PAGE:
Water Skis: In 1922, 18 year old Ralph Samuelson invented water skis in Lake City, Minnesota. Though he technically wasn’t a kid any more we think his story is just too interesting not to share! An avid skier thanks to all the Minnesota snow, Samuelson was convinced that skiing could also be done on the water. He tested out his snow skis behind a boat, but they were no good. Next, he took some 8 foot x 9 inch wide pine boards and curved the end of each one before attaching leather foot straps. He then purchased 100 feet of cord and had a blacksmith make him a ring which he turned into a handle. After a few failed attempts he was skiing on water! Unsurprisingly, Samuelson’s antics became the talk of his small town. As he developed daring new tricks the crowds began to gather and he hosted weekend waterskiing exhibitions. Samuelson’s daredevil tricks included jumps, slalom skiing, and even being pulled behind a plane.
After breaking his back in 1927, Samuelson hung up his skis and wasn’t heard of for a number of decades. Not until a young journalist named Margaret Mason came to the area and found Samuelson’s old skis hung up in a local bathhouse in 1963. She wrote an open letter in her news column entitled “YOUR OLD WATER SKIS ARE GREAT, MR. SAMUELSON—MR. SAMUELSON?” in which she wrote, "Where are you now, Mr. Samuelson? I wish I knew. So do Simons and a lot of other Lake Cityites who are proud of their native son." Ralph and his wife were living on a small island outside of Lake City, and a delighted Mr. Samuelson read the article and shared his story with the young journalist. For many years Samuelson was overlooked as the father of water skiing, since Fred Waller of Huntington, N.Y. patented them in 1924. After discovering Samuelson through Margaret Mason’s pieces on him, the American Water Ski Association acknowledged Ralph Samuelson as “the fairy godmother of water skiing" and he is now recognized as their rightful inventor.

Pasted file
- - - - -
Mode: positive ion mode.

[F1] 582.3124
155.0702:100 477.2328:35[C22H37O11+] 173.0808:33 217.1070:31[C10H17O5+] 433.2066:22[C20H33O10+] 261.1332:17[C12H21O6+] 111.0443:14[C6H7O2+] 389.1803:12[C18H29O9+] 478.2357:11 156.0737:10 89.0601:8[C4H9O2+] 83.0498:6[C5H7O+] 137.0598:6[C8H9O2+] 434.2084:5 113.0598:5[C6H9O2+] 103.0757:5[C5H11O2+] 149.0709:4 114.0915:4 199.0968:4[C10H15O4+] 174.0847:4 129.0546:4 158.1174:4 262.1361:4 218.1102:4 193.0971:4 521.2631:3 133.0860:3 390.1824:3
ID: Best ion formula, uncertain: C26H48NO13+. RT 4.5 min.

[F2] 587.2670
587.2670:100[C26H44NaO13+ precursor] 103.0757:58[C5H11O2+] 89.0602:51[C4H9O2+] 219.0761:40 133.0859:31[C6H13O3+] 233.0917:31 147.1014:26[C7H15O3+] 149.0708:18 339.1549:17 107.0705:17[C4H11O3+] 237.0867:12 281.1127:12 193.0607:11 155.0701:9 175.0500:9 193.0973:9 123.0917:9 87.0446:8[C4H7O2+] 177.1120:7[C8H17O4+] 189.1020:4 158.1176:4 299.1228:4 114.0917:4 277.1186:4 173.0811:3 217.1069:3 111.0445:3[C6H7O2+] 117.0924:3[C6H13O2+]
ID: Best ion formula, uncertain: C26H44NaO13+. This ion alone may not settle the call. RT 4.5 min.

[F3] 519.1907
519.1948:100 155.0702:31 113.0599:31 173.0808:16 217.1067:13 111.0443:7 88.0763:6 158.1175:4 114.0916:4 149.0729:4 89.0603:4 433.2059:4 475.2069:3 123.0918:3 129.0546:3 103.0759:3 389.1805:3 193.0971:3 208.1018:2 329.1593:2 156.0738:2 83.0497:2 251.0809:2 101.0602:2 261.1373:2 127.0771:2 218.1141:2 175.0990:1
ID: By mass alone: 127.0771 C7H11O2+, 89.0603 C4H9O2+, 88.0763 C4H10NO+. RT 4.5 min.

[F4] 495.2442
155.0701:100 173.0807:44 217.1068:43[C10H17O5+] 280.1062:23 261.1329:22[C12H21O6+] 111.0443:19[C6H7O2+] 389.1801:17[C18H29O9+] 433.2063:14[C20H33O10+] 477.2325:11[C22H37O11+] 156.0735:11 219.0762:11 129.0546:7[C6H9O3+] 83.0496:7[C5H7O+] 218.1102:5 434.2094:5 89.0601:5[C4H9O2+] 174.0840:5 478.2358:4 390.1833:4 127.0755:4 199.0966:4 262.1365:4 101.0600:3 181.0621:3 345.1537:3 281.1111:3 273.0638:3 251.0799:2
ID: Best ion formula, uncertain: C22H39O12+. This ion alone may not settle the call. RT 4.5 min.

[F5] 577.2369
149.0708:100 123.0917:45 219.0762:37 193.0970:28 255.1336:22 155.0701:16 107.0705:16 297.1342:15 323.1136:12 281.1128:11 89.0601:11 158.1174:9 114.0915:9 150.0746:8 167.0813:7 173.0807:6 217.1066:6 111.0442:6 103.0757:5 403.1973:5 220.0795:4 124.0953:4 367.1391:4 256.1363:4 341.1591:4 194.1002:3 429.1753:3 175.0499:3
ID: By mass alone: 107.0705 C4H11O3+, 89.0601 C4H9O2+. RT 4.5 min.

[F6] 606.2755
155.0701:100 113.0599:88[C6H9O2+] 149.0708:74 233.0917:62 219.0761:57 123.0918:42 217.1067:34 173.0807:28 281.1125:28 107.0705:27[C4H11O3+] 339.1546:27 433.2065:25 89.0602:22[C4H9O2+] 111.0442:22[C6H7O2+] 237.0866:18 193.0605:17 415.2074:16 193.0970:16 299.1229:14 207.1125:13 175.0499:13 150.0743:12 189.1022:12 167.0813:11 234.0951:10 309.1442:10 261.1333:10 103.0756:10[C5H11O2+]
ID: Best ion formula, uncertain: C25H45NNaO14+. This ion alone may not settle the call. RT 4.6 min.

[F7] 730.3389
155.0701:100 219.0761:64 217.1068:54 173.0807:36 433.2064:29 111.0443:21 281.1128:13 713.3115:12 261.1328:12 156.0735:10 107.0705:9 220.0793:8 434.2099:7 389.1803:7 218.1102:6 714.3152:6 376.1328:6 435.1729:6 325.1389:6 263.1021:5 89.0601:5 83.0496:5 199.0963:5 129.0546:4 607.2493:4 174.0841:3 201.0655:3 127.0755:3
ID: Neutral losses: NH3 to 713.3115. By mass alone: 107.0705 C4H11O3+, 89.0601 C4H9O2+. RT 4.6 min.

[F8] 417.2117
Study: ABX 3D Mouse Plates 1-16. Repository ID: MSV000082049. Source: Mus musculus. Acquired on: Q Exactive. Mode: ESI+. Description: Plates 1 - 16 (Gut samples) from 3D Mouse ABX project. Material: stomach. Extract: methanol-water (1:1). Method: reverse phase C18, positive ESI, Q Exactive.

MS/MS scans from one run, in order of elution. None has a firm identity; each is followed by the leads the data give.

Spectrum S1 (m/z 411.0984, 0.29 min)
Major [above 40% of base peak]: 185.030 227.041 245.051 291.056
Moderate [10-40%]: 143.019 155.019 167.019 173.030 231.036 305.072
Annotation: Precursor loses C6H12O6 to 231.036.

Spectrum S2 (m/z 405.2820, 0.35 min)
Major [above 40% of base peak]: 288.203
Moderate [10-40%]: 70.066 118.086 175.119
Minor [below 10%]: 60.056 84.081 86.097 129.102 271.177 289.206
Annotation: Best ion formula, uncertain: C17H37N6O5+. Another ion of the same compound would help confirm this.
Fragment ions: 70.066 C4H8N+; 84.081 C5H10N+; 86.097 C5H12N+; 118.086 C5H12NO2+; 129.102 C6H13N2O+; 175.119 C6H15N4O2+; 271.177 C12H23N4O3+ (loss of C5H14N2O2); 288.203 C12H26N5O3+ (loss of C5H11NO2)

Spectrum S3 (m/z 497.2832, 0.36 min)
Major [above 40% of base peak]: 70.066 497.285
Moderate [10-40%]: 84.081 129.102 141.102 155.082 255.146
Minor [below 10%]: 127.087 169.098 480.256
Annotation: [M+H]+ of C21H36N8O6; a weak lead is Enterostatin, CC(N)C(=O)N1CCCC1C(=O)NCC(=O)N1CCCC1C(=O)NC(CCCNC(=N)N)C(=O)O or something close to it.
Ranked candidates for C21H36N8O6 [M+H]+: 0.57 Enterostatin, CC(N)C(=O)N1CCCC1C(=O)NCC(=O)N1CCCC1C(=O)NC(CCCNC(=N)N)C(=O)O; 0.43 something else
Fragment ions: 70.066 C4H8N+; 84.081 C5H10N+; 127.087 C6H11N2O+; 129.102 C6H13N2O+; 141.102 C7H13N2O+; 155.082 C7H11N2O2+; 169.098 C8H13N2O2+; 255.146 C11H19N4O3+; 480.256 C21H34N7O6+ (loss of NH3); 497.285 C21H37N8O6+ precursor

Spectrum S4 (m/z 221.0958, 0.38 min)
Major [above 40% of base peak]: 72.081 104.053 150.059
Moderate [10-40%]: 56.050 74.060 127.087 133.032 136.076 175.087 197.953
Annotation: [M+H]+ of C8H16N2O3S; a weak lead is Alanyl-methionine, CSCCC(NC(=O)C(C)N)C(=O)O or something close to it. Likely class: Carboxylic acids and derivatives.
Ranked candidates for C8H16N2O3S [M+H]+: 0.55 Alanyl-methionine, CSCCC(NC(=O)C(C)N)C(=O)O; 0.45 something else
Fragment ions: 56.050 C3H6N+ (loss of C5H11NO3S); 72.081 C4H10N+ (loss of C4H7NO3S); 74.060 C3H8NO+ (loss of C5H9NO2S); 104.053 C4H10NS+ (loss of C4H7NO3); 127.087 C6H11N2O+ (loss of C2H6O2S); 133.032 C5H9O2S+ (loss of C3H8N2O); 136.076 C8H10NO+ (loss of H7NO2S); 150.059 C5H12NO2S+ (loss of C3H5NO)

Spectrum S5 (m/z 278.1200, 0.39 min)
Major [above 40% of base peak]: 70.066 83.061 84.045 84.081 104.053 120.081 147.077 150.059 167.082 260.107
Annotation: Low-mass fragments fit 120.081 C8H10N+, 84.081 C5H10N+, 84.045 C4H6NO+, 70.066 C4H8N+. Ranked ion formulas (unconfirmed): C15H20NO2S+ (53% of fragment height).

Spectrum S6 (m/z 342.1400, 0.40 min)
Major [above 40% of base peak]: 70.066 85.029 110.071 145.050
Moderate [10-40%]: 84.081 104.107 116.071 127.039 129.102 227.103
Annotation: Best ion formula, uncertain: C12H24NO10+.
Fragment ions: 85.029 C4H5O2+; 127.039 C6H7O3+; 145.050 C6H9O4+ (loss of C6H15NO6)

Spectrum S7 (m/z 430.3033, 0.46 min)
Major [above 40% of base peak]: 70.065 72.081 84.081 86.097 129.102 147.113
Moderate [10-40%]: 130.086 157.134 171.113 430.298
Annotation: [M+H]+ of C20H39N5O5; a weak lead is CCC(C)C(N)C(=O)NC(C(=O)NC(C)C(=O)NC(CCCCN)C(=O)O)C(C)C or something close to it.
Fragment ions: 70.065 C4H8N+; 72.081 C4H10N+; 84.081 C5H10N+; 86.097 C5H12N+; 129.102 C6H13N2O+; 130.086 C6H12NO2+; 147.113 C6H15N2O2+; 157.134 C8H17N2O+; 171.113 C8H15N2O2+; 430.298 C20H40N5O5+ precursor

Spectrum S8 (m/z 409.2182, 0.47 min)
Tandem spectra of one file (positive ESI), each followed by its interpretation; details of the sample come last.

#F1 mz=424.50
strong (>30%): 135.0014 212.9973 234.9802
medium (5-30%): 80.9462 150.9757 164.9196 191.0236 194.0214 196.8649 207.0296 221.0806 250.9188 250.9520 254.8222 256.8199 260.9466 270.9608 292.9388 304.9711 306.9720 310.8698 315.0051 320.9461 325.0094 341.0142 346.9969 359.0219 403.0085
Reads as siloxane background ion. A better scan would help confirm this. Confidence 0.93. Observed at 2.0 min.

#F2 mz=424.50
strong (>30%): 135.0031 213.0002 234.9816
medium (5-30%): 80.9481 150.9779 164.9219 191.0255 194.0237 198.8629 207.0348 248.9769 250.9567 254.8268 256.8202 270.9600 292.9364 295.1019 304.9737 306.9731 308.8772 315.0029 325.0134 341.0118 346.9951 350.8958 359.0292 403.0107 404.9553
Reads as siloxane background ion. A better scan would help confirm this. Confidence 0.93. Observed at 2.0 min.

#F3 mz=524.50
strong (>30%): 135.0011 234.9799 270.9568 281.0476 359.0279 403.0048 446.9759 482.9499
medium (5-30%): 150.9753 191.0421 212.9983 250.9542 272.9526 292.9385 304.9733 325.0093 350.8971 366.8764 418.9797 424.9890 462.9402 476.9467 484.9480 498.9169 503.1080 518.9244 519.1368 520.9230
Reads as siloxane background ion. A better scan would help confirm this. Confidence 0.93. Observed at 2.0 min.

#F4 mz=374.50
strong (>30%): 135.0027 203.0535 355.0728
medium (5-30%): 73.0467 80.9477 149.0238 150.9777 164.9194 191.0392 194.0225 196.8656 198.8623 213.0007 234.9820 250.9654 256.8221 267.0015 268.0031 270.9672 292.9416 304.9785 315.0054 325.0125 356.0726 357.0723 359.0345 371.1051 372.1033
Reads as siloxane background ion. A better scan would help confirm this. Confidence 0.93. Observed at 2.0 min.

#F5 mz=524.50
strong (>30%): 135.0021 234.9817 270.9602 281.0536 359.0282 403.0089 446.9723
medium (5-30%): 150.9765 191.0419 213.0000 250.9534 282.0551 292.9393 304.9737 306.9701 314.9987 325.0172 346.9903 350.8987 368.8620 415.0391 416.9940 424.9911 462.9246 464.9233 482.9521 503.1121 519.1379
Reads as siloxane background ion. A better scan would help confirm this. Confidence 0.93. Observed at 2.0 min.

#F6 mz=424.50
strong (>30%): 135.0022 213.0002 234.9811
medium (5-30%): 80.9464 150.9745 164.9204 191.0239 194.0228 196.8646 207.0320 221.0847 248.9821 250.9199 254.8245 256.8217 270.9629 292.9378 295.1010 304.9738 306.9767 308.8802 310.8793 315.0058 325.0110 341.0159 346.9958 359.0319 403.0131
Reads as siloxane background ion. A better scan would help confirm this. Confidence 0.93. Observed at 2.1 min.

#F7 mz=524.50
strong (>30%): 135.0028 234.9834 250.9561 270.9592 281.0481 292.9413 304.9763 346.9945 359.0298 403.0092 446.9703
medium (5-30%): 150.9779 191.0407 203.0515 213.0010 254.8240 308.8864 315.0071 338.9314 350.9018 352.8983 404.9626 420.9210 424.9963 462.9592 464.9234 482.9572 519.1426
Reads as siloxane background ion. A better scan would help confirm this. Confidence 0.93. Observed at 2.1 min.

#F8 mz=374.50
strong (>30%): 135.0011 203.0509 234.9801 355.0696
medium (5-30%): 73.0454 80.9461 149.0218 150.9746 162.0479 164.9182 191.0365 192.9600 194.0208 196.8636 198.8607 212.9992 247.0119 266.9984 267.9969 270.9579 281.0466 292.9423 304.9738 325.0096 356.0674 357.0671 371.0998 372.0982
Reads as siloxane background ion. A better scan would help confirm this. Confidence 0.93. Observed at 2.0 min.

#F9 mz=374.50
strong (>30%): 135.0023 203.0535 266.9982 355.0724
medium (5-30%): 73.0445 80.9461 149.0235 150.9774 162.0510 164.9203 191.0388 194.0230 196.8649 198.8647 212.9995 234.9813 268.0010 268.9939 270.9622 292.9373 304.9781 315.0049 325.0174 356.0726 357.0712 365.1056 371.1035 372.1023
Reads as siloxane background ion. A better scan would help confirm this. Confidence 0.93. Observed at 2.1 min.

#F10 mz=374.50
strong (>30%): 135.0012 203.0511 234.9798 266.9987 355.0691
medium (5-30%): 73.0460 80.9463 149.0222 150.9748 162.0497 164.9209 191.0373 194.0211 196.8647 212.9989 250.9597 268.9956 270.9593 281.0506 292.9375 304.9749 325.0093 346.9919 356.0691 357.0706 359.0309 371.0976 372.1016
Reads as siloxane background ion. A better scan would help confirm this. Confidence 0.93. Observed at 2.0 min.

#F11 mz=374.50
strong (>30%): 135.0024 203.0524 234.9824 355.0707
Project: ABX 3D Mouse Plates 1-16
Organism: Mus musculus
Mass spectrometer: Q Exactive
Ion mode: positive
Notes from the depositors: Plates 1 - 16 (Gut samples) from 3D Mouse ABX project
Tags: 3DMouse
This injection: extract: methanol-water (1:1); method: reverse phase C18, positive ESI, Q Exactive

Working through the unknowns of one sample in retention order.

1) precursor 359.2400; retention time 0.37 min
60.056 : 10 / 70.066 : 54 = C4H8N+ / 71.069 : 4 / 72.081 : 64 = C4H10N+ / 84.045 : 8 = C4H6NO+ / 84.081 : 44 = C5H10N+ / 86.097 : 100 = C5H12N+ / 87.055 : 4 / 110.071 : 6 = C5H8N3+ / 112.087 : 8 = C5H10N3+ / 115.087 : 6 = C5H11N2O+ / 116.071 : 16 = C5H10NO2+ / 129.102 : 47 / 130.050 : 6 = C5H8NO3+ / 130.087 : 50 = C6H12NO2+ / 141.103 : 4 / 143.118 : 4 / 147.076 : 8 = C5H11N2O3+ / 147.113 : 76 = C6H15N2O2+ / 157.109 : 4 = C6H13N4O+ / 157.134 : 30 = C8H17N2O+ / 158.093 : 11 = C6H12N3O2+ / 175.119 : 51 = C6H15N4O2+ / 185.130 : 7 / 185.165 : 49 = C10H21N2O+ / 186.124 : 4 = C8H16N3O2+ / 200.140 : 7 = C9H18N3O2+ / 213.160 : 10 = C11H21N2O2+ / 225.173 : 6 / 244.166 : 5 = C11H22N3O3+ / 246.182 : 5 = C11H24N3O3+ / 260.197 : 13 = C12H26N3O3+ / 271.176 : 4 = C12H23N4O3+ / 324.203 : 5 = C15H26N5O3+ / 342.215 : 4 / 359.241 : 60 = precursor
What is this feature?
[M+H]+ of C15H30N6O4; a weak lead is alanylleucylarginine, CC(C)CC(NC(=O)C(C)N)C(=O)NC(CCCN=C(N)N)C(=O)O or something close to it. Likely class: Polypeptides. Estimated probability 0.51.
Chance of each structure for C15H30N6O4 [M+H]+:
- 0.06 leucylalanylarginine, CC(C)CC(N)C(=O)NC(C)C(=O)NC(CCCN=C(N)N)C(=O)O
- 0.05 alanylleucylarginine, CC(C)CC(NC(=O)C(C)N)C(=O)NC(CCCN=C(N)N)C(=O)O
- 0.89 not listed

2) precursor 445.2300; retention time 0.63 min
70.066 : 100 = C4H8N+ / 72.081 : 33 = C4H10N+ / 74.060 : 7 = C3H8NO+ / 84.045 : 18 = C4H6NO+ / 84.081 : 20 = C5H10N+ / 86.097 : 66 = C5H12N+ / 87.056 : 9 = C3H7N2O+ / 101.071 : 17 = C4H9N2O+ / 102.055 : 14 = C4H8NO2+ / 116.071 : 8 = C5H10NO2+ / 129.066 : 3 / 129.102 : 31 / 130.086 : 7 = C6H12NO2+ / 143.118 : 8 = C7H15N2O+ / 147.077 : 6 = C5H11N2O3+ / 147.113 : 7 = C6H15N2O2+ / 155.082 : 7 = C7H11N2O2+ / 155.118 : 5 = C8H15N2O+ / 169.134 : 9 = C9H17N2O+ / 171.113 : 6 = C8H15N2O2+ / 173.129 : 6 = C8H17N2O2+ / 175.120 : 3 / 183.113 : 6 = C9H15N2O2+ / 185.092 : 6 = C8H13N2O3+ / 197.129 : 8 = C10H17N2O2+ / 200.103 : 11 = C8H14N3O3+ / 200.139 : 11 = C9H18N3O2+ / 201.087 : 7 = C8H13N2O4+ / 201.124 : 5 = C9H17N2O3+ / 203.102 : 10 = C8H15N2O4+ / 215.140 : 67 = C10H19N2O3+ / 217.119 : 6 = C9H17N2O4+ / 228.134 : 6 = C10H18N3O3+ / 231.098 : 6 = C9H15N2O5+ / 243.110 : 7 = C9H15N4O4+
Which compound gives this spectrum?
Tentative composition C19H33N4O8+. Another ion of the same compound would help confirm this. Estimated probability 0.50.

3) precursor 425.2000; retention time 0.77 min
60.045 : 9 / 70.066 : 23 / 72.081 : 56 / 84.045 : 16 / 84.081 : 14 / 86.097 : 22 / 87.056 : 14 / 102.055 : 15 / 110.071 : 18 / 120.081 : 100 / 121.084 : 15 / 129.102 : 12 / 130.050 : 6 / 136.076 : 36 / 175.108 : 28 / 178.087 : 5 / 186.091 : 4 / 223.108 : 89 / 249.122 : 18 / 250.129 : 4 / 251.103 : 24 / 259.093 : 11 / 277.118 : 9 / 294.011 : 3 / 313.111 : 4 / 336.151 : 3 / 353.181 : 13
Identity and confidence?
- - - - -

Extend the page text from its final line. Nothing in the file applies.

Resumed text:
Pretty impressive what kids can come up with, right? If you want to learn more about what kidventors are up to these days, you can also check out our kids in the toy business feature from from one of our prior blogs.
Thanks for reading, talk to you again soon!
We’ve spent much of the last few months sharing our very favorite toys with you. Today, however, I won’t be introducing you to a brand new toy…instead we’ll be introducing you to some brand new store owners! Back in November we had Learning Express Toys open up in both Wayne, NJ and Shreveport, LA.
Local residents Brandy and Robert Stroud kicked off their grand opening celebrations the weekend of November 2, and the festivities included hourly prize drawings, balloon animals, and special visits from Elmo and Abrakadoodle Face Painting.
“As the parents of six children, we understand how important it is to provide the young people in our community with the very best toys, books, and games on the market. And beyond that, we want Learning Express Toys of Shreveport to be that special place where kids can go and just be kids,” Brandy told us. “We want it to be interactive and memorable—we want kids to walk through the door and feel like our store is a place made just for them. Growing up, I can remember walking into a toy store and having it feel so magical. That’s what we aim to create at Learning Express.”
The holiday season was a busy one for Brandy and Robert, and even included a special visit from the Elf on the Shelf! January is shaping up to be no less exciting: Shreveport is hosting weekly story times, Rainbow Loom classes, and offering a special 20% discount on all puzzles to celebrate National Puzzle Day on January 29. Shreveport also has an active Facebook presence, so be sure to connect with them there if you want to find out more!
On November 30, Learning Express re-opened its doors under new ownership in Wayne, NJ. Longtime customers of the Wayne store, Hana and Peter Farewege were disappointed to hear their favorite toy store was closing. “We were so sorry when the former owner retired but it turned out to be an ‘aha’ moment for us,” said Hana.